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A MIRROR FOR THE CHURCH: Preaching in the first five centuries

by
02 November 2006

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Eerdmans £13.99 (0-8028-2866-3); Church Times Bookshop £12.60

WHAT an excellent topic - a survey of preaching in the early Church. A pity, then, that the book is so uneven. The reader plunges straight into Peter's "sermon" in Acts 2 and Paul's Areopagus "sermon" in Acts 17; but Dunn-Wilson does not take seriously enough the possibility that Luke has done more than put his own gloss on the actual words of Peter and Paul. There is also the matter of whether preaching is directed within the faith, or outside it - in other words, whether it is for the purpose of conversion or edification.     

Such a distinction would have been helpful in the early chapters, on the New Testament, where the preaching is mainly not actual sermons, but homiletic fragments or epistles for reading aloud. And although it is important to under-stand how letters might be read out in churches for theological and ethical guidance, he slides too easily from "epistle" to "epistolary sermon".

This book has a flavour of the pulpit about it - imaginatively attributing motives, feelings and emotions to preachers and their listeners. It is written in the historic present tense, which emphasises the oratorical style. But it is also staking a claim to be serious scholarship, with a substantial bibliography, extensive endnotes, and citation of Greek. These strands do not always mesh convincingly.

There is no consistency about the quotation of Greek - sometimes it is transliterated or translated, sometimes not. In a long list of disadvantaged groups to which Jesus spoke, "slaves, children, women, even prostitutes, social outcasts such as lepers and tax-gatherers", the Greek word for the latter, but none of the former, is pointlessly given in brackets.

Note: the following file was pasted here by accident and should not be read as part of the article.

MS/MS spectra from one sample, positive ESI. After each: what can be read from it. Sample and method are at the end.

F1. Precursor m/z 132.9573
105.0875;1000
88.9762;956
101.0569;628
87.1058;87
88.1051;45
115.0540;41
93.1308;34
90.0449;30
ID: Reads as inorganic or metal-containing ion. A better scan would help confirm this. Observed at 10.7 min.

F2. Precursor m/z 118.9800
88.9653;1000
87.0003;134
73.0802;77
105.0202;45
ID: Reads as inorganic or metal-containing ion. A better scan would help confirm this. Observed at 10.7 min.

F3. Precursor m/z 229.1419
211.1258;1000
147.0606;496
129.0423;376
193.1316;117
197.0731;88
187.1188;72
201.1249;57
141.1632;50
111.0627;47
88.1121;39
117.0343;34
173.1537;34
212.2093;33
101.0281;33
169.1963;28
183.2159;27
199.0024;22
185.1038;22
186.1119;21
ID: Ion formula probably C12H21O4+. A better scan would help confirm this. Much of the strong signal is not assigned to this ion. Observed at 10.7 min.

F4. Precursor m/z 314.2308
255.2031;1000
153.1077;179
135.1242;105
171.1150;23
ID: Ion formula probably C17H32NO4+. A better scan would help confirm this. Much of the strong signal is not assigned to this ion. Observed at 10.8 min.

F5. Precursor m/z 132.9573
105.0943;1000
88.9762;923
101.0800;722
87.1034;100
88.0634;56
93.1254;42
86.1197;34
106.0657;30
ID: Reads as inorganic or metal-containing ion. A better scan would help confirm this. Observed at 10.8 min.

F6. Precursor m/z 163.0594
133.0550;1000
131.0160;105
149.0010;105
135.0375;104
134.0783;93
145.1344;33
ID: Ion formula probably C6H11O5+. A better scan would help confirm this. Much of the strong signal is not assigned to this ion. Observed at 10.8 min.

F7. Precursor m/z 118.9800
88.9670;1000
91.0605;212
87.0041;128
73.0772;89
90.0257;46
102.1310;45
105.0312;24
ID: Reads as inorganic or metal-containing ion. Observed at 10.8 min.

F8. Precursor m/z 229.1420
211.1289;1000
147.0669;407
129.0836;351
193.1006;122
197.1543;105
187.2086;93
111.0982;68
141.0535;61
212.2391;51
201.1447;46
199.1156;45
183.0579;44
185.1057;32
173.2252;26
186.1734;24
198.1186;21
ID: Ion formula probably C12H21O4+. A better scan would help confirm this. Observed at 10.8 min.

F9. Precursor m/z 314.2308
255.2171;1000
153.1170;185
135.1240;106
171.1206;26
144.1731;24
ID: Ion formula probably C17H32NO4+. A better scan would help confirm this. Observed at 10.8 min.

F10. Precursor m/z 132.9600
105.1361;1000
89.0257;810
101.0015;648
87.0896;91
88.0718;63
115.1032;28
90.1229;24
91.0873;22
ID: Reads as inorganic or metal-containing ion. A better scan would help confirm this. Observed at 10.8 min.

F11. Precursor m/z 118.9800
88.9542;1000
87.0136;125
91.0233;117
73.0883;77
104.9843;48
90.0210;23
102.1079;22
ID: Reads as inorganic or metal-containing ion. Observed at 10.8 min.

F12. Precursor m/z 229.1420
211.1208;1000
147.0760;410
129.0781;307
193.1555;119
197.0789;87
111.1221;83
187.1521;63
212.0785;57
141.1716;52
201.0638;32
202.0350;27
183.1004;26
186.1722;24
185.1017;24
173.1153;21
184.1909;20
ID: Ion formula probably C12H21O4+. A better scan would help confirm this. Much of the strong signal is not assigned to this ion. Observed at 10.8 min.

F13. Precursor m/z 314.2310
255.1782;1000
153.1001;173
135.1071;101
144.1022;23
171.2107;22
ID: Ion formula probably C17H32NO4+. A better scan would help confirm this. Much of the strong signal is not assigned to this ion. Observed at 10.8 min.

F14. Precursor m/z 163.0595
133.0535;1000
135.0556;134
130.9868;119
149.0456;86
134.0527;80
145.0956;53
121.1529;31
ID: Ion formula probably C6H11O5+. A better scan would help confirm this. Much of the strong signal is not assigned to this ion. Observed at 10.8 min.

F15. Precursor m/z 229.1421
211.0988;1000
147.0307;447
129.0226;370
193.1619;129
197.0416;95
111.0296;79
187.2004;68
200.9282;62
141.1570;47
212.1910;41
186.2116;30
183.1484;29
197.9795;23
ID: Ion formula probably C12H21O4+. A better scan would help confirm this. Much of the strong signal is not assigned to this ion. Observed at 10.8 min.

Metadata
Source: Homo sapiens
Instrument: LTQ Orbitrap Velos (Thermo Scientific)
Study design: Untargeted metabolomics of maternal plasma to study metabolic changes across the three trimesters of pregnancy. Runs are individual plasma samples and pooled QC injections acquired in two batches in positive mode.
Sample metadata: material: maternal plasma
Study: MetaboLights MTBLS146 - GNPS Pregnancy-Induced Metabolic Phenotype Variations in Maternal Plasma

The book is also peppered with otiose references to classical writers, from Aeschylus to Juvenal.

The homiletic style of Dunn-Wilson's argument does no favours to a reader who wants to distinguish preaching as liturgical exposition from preaching as mission. Where it does score is in its understanding of preaching as a living form of religious and pastoral expression - the sections on Basil of Caesarea, on Ambrose as a theoretician of preaching, and on Augustine and John Chrysostom are typical.

The importance of apostolic credentials to the early Fathers is touched on; the content of early post-apostolic preaching (still not clearly distinguished from other writings) is surveyed, including the apologists' dialogue with pagans.

I was glad to have this book drawn to my attention, and to have read it; and I was even gladder to finish it and put it away.

The Revd Dr Hammond is Rector of Gamlingay and Everton in Ely diocese, and Dean-elect of Gonville and Caius College, Cambridge.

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